Week 6: Behavioural Mapping and Placemaking

By Tracy Li + Brett Hannah

Week 6 of the studio began with a site visit to undertake behavioural mapping. This was a key method of data collection that most students identified as part of their methodology and, as such, was completed as a class activity.

Studio 2 delved into the process of placemaking, with professional guests Elissa McMillan (Associate – CoDesign Studio) and Ammon Beyerle (Here Studio) providing their insights into the concept of placemaking. The week ended with personal work and preparation for interviewing and other data collection on Week 7.

Behavioural Mapping

As mentioned, the process of behavioural mapping as a data collection technique was almost unanimously agreed as a technique to be used by all students. The reason for this is well described as: “environments designed without knowledge of their future users fail to provide optimum conditions for the inhabitants” (Sanoff & Coates, 1971, pp. 227).

While doing behaviour mapping, I found that recording the flow of people was quite difficult. From my experience (figure 1), just marking a short arrow to represent the direction of movement didn’t show interactions between people.

Raw Behaviour Mapping

My partner, Jiing, traced routes with longer arrows, expressing more interactions and greater detail. Next time, I would like to improve my method to clearly identify the interactions.

Some of my expectations regarding behaviours, such as people sitting under trees, did not occur while I recorded behaviour, which I found interesting.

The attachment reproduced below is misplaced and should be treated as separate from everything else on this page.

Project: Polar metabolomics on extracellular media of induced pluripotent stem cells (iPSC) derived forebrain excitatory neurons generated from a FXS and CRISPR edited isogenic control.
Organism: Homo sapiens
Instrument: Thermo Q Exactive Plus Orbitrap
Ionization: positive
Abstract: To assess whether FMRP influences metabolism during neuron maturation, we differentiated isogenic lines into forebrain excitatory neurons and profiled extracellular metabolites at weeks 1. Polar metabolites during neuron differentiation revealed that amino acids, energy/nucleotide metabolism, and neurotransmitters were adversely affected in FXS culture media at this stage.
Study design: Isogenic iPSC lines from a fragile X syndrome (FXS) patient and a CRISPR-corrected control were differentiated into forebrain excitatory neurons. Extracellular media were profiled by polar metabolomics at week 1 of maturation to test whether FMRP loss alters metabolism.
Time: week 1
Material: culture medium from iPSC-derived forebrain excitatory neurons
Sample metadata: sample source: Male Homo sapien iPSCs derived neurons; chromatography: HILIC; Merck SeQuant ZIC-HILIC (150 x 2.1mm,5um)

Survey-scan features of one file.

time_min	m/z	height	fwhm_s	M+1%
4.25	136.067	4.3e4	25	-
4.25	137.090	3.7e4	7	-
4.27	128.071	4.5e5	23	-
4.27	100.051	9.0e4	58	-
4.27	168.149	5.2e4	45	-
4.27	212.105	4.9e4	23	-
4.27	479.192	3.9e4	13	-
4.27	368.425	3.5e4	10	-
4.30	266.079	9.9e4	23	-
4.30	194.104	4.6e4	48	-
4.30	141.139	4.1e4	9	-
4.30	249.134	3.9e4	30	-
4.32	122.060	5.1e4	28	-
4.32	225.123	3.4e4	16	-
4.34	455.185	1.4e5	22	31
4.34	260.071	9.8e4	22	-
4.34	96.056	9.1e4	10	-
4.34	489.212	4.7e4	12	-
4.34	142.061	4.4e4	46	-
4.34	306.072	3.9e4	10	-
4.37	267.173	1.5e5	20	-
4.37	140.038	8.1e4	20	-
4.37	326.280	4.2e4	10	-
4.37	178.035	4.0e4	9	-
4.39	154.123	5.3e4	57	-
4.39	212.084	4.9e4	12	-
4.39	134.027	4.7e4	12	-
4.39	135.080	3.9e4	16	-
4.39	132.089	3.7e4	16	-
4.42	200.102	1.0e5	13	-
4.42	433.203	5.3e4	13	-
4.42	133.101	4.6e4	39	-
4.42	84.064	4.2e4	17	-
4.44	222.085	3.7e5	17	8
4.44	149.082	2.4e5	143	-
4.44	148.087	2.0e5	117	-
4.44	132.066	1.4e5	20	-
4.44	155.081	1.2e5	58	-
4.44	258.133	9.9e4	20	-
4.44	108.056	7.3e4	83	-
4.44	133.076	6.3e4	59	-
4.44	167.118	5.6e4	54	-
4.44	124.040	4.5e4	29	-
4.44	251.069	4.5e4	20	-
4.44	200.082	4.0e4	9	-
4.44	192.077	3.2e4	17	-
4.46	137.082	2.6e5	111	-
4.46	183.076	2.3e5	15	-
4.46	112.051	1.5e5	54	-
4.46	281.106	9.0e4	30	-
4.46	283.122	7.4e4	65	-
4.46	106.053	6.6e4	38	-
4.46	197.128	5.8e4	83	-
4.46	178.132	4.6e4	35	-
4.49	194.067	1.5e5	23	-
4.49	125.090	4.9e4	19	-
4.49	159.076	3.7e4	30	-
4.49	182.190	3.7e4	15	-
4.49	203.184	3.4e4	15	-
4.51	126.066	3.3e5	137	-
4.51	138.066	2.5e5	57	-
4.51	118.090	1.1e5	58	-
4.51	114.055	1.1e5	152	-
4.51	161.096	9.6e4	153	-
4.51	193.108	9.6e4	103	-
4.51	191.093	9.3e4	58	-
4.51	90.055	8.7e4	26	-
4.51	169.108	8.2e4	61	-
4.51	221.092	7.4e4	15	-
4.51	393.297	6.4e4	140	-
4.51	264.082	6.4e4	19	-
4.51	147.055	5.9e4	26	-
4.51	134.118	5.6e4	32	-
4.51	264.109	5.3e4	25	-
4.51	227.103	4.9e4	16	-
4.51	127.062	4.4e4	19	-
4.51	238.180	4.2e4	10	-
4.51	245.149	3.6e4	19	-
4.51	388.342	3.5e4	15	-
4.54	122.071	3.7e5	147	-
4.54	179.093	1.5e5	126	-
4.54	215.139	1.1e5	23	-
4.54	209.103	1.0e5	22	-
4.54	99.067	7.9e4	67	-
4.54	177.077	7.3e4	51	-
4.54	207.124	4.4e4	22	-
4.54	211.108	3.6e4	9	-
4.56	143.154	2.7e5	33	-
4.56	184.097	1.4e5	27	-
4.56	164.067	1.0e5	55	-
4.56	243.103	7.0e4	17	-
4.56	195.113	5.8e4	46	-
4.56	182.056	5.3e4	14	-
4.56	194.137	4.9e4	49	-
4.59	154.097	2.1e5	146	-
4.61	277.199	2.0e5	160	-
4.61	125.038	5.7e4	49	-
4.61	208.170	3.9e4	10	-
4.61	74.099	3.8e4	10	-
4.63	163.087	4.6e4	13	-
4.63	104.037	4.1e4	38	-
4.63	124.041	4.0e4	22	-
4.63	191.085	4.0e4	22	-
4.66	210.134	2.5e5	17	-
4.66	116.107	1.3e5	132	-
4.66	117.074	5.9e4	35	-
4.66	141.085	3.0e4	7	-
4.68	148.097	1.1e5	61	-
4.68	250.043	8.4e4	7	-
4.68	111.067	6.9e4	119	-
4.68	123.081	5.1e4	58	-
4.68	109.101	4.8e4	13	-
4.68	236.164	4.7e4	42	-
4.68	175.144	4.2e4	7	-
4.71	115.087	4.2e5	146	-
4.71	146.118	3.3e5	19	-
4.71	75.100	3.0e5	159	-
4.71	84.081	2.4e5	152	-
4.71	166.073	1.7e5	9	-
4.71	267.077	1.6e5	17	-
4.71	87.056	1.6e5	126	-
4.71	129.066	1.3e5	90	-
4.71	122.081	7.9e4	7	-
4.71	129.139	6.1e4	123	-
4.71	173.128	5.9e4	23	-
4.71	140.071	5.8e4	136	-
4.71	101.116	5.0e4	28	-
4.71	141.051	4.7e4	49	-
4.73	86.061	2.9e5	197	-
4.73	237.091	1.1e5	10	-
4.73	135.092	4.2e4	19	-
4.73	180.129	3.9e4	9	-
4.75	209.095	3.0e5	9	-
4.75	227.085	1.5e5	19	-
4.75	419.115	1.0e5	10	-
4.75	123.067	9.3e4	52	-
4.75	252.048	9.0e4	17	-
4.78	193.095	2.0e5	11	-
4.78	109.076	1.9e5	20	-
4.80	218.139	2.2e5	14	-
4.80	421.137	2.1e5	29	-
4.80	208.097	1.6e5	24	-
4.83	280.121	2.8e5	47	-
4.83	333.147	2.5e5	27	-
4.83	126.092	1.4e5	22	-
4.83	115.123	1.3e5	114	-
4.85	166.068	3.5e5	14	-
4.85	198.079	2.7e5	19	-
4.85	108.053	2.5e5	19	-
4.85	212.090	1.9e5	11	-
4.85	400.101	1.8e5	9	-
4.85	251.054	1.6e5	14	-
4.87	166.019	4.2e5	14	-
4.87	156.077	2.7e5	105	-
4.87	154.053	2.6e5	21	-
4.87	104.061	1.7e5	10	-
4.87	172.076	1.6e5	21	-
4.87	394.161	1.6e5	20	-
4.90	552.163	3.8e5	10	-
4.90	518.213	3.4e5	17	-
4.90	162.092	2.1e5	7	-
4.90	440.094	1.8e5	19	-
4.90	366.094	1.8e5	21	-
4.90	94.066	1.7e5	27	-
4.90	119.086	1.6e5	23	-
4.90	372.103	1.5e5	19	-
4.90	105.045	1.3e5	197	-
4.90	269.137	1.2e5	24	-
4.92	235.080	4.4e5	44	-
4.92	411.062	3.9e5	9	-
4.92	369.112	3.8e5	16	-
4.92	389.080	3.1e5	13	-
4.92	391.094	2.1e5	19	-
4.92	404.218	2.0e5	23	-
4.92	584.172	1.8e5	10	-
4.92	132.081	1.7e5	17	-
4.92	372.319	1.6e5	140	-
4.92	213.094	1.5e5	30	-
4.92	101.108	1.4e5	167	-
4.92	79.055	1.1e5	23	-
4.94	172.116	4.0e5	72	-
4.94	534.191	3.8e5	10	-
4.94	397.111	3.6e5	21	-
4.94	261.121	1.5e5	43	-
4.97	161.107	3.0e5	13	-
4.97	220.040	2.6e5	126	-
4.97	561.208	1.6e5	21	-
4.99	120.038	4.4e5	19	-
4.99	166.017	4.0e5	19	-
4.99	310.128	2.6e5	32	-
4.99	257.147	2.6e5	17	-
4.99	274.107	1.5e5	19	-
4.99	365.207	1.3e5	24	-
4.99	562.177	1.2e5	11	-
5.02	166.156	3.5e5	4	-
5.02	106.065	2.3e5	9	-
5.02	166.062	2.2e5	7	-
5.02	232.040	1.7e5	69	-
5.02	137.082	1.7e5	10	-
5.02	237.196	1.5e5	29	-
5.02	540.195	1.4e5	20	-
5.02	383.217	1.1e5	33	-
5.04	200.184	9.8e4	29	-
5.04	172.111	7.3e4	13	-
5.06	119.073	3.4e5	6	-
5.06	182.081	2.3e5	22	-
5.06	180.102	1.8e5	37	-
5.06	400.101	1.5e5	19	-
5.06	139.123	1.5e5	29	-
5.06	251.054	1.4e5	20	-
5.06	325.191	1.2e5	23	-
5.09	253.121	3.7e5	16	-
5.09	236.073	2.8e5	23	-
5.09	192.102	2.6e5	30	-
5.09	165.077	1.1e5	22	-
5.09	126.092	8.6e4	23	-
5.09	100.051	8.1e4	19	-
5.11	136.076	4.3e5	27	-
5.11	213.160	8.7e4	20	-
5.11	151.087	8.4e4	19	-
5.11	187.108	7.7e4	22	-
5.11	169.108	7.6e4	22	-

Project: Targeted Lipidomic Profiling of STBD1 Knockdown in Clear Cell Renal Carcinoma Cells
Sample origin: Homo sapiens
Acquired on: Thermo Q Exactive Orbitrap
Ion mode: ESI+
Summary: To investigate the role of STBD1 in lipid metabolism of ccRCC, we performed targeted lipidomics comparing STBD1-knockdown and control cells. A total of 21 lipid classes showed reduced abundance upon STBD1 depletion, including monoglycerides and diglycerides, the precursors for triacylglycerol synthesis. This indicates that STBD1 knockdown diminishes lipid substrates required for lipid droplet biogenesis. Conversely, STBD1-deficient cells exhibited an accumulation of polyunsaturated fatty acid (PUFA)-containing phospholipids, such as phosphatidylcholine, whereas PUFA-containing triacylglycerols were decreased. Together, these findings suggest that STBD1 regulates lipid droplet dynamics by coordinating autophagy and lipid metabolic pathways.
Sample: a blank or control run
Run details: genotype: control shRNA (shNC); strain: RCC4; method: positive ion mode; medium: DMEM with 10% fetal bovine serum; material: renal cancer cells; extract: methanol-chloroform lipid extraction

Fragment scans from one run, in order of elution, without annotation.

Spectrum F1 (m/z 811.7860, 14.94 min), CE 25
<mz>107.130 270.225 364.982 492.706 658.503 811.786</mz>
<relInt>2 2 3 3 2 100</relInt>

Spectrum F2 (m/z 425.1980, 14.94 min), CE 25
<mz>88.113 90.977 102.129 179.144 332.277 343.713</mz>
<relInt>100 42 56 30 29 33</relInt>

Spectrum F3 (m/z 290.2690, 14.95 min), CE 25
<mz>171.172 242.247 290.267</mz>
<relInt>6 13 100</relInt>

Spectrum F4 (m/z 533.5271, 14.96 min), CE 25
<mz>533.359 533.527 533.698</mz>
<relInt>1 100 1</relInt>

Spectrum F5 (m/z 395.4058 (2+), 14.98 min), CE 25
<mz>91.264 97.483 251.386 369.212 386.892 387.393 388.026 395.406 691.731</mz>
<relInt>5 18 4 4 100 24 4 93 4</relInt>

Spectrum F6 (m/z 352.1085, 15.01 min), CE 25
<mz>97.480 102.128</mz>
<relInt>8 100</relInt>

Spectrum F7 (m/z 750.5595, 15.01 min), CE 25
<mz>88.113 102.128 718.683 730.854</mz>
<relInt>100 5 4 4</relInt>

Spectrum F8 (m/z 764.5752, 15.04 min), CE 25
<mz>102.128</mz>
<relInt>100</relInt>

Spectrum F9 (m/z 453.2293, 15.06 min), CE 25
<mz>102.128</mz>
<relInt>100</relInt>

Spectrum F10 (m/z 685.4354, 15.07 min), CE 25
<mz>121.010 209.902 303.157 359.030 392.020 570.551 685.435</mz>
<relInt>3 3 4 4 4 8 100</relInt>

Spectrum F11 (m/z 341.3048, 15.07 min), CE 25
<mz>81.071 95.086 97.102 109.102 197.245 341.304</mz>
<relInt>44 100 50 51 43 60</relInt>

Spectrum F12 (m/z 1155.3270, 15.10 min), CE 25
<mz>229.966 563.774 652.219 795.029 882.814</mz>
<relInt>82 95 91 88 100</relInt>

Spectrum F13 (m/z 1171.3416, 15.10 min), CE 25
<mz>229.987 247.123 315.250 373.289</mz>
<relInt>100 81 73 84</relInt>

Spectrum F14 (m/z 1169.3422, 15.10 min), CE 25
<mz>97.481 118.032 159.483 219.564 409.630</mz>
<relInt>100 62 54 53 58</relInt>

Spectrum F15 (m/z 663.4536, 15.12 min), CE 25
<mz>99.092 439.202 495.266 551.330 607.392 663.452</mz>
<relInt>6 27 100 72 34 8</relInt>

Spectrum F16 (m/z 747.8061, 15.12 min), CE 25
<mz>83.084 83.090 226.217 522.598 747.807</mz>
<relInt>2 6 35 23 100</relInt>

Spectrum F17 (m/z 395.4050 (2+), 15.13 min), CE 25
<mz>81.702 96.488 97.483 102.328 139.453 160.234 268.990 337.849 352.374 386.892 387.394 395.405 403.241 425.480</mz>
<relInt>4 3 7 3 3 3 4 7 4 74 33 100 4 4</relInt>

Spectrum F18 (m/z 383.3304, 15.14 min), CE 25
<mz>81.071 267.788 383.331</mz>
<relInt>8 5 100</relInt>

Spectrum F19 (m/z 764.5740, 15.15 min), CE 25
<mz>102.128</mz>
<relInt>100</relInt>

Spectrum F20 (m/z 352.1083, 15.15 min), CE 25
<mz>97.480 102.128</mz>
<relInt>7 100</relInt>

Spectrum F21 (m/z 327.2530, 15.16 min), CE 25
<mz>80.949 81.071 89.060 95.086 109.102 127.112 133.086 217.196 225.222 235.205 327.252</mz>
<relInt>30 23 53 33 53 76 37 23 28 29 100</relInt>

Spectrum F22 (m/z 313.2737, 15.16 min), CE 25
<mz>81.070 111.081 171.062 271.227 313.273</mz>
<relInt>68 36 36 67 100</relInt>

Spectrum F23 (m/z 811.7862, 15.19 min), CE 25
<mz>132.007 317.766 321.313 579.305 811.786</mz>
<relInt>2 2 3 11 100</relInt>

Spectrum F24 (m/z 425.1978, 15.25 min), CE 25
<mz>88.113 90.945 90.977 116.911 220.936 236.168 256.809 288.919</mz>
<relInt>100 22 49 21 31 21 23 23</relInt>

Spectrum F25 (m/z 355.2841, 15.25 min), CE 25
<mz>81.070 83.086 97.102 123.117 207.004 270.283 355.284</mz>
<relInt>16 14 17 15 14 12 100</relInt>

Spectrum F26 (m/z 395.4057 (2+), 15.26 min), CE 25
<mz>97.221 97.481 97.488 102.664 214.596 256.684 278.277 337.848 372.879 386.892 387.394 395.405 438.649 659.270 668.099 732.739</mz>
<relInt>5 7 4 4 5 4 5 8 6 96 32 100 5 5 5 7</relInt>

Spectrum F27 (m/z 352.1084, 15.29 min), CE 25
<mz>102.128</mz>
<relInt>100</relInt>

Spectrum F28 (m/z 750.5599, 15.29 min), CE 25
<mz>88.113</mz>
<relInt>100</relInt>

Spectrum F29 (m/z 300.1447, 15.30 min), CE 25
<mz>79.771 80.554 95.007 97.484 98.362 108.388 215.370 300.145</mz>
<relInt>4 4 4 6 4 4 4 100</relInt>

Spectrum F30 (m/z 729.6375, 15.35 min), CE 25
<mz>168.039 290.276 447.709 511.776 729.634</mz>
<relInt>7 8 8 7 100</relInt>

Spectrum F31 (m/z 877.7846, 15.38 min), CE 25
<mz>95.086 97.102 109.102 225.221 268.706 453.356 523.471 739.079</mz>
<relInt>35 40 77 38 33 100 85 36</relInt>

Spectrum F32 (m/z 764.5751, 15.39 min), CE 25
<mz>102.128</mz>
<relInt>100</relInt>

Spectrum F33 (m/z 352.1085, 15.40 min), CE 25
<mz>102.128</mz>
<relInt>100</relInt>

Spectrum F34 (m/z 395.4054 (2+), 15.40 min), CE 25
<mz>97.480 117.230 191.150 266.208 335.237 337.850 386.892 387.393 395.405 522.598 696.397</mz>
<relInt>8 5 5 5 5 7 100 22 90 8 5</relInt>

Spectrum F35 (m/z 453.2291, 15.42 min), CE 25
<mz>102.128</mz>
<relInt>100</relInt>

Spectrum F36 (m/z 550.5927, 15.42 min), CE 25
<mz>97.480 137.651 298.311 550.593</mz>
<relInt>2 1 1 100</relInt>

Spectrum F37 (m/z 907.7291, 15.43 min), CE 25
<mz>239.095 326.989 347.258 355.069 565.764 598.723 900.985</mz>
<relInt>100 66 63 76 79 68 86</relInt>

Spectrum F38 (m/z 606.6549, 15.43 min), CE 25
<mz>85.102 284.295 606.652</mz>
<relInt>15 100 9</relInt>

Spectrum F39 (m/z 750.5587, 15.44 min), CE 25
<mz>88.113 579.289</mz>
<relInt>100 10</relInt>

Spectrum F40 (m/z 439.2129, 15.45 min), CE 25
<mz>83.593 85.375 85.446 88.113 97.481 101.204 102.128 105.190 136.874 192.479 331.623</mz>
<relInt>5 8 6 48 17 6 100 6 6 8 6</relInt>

The concept of placemaking was highlighted at the start of this Studio, based on existing knowledge. Hearing from two professionals regarding this concept provided some important points to consider.

Elissa identified the following key focus points:

  • Distinction between hardware (buildings and objects) and software (people and use)
    • Focus of placemaking should be on software.
  • Work locally and enable community-led interventions.
  • Ensure resilience and sustainability of the intervention.

Additionally, Ammon identified three points of focus for placemaking, including:

  • Tangible knowledge
    • Sharing of knowledge and hand skills.
  • Make places through events
    • Moments that bring people together.
  • Community development and engagement
    • Community understanding the asset prior to using it.


Throughout the process of this Studio, we have understood the importance of community engagement, and ensuring the voices and actions of those living within and using the study area are considered in our plan. This provides a reason we all considered behavioural mapping and interview consultation as important methods in our research.

I found the investigation into placemaking very interesting. As planners, it can be easy to think that we are giving people the best option. However, without understanding what the community want and need, as well as giving them the tools to use it effectively, even the best plans may fail.

For me, it reinforced the importance of taking the community on the ride from start to finish in the planning process. A plan is more likely to succeed with community input and support.


Hansoff, H & Coates, G 1971, ‘Behavioural mapping’, An ecological analysis of activities in a residential setting, International Journal of Environmental Studies, Vol. 2, No. 1-4, pp. 227-235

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